Campaign for Female Education
“The investment in girls’ education is the best investment a country can make. Coming out of school, these girls are aspiring to be doctors, lawyers, entrepreneurs, developing the social fabric of their communities. They will change the world, and make sure that the next generation is not born into poverty.”
Around the world, tens of millions of children, many of them girls, do not go to school. This represents lost opportunity not only for the girls themselves, but for the communities that would benefit from their leadership and contributions.
The Skoll Awardee: Educator Ann Cotton traveled to Zimbabwe in 1991 to study the problems that keep girls out of school. She learned that the conventional wisdom was wrong: poverty, not culture, was the true barrier. Families with limited resources for school fees and other costs chose to invest in boys, who had a better chance to get jobs. She started Campaign for Female Education (CAMFED) in 1993, raising money through bake sales to pay school fees for 32 girls. CAMFED developed a model to address both cultural and financial barriers, going beyond scholarships to weave a network of support around each child and support her education as far as she wants to go. The governance model engages families and communities to support groups of girls, who also support each other in a virtuous cycle of educational achievement, female leadership, and commitment to girls’ education. By 2005, CAMFED had an alumnae network of 4,700 girls and young women, and had provided material support such as uniforms, books, and fees for more than 240,000 girls in some 1,000 schools in four countries in sub-Saharan Africa.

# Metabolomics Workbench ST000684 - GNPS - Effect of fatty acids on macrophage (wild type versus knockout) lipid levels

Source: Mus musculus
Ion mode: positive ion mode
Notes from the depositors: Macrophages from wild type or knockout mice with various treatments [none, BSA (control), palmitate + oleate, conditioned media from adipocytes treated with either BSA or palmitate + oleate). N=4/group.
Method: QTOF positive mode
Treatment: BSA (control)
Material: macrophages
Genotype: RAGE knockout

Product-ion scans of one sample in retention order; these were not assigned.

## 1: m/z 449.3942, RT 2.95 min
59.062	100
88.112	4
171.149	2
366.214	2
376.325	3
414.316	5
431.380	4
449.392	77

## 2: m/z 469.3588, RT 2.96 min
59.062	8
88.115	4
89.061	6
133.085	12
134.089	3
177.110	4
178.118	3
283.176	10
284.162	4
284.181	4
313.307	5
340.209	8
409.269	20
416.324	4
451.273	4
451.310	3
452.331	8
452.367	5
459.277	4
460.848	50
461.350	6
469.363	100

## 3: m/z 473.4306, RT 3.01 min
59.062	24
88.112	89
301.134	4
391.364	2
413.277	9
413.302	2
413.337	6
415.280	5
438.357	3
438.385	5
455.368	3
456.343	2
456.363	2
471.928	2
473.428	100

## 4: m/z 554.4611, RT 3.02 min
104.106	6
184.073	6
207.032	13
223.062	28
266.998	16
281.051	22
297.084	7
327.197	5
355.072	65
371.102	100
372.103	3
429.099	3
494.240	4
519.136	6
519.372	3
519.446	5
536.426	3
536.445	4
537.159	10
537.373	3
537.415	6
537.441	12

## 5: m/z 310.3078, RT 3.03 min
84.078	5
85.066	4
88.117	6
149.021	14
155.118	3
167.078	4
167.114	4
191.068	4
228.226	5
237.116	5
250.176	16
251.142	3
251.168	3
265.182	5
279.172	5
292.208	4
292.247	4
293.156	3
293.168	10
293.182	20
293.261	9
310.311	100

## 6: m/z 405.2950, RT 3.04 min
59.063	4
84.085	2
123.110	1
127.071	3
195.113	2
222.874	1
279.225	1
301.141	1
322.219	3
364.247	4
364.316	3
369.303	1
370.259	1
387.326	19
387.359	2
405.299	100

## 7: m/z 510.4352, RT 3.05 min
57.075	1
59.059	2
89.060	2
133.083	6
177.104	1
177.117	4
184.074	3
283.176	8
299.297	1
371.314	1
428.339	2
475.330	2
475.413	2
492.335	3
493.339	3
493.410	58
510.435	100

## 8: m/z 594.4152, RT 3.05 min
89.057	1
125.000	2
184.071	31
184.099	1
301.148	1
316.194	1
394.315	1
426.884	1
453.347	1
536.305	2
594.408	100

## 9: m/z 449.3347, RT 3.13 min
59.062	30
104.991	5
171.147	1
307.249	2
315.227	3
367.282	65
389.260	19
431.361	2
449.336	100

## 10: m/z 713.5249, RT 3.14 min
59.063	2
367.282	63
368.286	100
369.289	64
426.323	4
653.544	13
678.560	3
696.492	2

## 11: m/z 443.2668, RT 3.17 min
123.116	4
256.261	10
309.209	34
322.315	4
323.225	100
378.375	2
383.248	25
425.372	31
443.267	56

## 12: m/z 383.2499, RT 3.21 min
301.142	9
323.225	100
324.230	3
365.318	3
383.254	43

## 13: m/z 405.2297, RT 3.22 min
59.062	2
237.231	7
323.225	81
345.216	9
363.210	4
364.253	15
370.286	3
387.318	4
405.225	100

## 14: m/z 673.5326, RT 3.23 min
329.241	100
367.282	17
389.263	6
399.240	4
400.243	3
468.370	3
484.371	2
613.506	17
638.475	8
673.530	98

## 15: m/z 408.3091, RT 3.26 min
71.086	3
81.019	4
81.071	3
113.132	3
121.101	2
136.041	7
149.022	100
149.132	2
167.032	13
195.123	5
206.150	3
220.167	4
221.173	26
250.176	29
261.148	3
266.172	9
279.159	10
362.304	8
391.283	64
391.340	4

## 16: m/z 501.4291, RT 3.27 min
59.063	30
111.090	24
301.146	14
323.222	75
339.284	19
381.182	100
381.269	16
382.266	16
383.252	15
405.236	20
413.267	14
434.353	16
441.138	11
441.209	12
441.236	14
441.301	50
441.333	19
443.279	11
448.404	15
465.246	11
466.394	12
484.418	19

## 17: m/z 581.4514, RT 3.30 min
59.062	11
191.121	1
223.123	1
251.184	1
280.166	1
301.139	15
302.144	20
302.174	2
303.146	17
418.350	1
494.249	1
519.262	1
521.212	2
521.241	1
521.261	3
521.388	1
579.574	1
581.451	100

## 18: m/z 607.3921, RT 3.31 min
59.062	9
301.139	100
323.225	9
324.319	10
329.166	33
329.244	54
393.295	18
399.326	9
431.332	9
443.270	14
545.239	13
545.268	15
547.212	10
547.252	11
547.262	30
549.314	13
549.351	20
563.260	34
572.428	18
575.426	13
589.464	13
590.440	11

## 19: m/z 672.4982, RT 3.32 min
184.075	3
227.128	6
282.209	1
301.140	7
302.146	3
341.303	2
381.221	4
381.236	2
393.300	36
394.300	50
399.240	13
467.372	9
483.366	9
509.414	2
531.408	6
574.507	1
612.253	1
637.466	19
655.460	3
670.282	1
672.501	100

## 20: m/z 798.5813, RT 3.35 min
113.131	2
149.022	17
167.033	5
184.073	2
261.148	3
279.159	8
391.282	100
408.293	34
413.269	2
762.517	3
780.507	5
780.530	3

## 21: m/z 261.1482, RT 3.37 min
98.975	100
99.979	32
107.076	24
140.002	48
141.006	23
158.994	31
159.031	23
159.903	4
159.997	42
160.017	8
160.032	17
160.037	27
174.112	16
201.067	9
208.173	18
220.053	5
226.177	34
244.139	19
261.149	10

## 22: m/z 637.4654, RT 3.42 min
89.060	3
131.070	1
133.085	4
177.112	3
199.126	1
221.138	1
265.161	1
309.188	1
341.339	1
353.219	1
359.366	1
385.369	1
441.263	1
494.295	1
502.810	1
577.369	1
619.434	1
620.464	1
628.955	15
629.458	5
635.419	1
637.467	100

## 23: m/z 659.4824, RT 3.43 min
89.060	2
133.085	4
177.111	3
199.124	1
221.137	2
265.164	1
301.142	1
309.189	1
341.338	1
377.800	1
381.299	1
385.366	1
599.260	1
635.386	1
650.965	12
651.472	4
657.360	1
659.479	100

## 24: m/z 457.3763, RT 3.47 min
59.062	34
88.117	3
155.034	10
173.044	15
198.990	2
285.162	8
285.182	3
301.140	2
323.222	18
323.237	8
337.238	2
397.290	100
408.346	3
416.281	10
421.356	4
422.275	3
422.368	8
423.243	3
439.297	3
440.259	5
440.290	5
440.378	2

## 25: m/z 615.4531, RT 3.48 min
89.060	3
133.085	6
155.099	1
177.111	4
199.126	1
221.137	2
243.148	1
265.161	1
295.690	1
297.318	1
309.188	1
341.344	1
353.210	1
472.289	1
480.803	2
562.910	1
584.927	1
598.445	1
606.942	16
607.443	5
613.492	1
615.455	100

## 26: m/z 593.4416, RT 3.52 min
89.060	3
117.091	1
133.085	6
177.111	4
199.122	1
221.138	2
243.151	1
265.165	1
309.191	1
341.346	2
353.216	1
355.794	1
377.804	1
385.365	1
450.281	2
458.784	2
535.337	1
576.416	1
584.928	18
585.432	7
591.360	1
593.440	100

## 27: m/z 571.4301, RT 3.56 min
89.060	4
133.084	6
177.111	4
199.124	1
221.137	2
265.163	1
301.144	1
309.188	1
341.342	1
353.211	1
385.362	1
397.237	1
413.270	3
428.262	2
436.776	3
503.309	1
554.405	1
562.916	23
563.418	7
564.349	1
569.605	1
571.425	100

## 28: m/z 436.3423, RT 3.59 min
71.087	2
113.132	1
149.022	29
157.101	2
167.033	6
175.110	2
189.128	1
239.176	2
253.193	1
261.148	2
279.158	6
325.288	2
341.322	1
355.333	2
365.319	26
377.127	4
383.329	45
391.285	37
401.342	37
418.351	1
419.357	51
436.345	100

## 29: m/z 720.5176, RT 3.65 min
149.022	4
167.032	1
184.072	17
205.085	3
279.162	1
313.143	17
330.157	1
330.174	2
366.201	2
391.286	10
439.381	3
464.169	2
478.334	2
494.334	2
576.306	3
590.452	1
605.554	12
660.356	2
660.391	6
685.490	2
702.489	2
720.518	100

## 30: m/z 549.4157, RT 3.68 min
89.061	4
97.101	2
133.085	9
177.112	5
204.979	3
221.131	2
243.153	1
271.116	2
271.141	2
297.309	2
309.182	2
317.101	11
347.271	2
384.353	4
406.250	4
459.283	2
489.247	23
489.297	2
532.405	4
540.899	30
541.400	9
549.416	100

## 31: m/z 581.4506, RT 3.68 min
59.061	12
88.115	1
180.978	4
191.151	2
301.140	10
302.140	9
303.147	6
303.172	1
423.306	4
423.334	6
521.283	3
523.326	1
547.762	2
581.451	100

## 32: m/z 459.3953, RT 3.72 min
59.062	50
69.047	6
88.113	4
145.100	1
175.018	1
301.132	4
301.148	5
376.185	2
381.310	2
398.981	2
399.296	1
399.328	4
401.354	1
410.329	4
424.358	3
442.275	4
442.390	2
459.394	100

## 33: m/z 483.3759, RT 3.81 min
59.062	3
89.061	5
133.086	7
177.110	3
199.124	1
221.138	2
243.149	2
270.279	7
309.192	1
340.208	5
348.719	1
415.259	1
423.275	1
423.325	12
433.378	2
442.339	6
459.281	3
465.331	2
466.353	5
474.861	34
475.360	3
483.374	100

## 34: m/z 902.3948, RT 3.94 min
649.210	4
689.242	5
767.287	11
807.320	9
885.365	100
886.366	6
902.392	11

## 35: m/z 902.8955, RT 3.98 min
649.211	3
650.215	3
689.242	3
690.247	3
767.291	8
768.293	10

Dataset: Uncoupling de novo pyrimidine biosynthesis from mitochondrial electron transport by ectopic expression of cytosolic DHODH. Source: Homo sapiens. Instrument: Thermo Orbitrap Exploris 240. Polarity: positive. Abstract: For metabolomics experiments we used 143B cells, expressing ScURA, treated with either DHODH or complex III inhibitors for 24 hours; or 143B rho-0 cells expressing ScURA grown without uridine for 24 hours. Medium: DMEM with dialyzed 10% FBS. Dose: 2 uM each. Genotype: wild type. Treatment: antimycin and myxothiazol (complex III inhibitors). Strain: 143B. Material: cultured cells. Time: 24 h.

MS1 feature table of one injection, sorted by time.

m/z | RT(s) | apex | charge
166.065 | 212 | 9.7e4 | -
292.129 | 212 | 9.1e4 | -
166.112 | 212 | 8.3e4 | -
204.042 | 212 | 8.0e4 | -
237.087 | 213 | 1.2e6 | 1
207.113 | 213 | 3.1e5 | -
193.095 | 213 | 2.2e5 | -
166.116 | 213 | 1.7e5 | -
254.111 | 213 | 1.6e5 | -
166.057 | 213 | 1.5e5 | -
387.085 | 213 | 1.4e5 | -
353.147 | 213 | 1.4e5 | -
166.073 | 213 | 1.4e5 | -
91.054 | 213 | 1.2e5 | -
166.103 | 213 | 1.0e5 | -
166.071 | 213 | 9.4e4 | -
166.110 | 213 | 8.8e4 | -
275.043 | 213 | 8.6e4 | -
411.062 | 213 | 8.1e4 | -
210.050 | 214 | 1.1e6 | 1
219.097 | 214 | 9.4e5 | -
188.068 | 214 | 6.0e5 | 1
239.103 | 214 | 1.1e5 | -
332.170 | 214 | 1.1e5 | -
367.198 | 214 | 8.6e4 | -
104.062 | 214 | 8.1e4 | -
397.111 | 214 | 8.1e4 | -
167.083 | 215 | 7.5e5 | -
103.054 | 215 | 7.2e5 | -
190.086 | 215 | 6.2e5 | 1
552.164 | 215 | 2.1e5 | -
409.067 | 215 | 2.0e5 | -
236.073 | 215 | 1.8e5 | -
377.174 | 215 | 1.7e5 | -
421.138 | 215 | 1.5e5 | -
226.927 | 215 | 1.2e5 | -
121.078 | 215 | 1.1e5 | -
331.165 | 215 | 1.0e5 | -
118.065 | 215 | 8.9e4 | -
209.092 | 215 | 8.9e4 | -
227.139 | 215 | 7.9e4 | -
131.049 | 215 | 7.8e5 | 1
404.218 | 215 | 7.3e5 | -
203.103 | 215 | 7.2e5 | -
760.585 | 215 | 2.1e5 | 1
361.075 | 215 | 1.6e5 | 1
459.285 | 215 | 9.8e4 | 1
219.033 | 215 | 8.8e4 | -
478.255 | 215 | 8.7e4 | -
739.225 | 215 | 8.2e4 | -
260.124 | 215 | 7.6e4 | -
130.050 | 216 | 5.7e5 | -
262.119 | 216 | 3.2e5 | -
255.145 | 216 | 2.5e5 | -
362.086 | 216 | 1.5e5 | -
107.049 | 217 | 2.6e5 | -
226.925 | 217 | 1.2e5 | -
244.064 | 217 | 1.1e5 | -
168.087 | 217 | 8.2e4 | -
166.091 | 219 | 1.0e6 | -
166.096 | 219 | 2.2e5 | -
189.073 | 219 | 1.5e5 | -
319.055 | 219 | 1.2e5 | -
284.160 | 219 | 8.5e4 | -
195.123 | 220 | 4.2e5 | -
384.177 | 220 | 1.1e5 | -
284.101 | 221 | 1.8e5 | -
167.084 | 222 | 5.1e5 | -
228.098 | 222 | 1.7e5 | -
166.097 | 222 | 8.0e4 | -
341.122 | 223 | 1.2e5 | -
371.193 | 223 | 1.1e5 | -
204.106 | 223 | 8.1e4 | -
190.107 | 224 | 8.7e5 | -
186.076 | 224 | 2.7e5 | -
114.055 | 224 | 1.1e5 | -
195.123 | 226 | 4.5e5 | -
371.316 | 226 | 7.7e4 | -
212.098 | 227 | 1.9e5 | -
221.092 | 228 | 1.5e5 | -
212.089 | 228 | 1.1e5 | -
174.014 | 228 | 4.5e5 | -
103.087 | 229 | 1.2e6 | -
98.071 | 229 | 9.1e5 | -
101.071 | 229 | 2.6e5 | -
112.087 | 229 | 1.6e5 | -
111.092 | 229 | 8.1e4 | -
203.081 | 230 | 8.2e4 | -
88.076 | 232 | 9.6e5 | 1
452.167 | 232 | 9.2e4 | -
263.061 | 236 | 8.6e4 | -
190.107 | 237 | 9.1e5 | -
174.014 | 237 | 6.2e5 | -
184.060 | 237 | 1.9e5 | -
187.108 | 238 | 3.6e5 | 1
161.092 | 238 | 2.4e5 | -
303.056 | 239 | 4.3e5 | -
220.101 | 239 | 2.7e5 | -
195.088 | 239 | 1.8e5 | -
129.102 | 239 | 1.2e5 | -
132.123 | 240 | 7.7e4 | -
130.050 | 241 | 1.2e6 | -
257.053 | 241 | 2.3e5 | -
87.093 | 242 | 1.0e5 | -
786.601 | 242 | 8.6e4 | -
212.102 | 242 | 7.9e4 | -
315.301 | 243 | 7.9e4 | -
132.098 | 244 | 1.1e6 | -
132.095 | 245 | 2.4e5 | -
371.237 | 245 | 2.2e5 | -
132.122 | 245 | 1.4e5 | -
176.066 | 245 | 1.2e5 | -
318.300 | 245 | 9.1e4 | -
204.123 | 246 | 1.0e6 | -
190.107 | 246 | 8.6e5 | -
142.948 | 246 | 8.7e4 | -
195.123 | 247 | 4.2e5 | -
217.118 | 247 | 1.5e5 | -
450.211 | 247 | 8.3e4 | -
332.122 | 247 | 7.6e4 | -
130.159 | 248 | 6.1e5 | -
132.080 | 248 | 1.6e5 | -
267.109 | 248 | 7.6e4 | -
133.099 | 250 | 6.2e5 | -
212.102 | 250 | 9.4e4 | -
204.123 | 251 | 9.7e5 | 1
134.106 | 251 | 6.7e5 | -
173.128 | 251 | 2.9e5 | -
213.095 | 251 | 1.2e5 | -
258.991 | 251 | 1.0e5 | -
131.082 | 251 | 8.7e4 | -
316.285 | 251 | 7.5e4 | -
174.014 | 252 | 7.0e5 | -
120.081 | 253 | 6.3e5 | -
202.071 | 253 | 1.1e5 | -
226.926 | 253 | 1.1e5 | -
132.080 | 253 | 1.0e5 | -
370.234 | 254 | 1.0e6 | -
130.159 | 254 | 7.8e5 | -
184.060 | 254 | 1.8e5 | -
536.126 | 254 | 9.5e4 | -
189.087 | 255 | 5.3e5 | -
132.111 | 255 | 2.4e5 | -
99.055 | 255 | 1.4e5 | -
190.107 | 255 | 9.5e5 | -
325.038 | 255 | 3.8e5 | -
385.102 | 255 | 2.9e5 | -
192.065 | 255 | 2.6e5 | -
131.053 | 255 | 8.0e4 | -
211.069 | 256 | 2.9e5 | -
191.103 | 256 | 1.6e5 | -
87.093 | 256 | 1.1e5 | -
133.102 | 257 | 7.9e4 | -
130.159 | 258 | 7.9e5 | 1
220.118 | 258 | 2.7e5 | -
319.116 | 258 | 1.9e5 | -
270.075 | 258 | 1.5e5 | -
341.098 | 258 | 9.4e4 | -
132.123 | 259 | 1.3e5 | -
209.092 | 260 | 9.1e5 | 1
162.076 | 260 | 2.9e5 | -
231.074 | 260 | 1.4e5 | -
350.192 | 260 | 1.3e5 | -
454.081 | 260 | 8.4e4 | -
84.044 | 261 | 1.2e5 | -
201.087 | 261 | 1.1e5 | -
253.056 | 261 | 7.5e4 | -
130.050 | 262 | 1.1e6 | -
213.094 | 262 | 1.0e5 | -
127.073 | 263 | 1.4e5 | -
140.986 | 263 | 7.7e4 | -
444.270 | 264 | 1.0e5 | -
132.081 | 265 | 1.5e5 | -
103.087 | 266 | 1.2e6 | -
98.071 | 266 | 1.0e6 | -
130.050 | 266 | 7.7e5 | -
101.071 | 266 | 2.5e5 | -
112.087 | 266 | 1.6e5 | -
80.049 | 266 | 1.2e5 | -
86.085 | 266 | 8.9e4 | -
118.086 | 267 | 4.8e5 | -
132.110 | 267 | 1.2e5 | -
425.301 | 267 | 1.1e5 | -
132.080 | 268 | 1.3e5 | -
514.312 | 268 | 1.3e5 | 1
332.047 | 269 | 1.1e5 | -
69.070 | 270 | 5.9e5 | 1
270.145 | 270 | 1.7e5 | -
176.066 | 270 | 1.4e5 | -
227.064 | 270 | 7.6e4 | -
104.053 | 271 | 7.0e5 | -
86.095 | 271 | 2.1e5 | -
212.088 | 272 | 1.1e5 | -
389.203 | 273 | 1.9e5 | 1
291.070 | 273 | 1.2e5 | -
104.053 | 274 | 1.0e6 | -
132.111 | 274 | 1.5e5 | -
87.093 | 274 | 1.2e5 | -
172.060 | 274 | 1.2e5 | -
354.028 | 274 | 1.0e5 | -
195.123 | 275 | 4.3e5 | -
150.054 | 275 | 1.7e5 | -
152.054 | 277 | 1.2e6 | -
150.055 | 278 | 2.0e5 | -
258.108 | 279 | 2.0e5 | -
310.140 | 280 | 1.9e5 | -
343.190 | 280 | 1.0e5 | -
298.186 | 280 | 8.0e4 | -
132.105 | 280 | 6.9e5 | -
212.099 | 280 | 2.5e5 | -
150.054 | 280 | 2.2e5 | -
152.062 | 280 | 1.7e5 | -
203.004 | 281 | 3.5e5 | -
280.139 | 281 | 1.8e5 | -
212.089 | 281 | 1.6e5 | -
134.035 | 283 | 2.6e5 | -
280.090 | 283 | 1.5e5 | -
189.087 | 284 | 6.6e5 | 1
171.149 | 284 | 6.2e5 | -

Impact since joining the portfolio in 2005:
- Played a significant role in Zambia’s adoption of its Child Protection policy
- Expanded program to Malawi and Ghana, alumnae network expanded to 19,550
- School network expanded to 4,743
- In 2013, 2 million girls received material support to stay in school, including 105,000 who received bursaries to attend secondary school. These girls recorded a 90 percent attendance rate.
- Nearly 4,000 girls progressing to the highest level of secondary education in 2013
SEE THEIR WORK IN ACTION: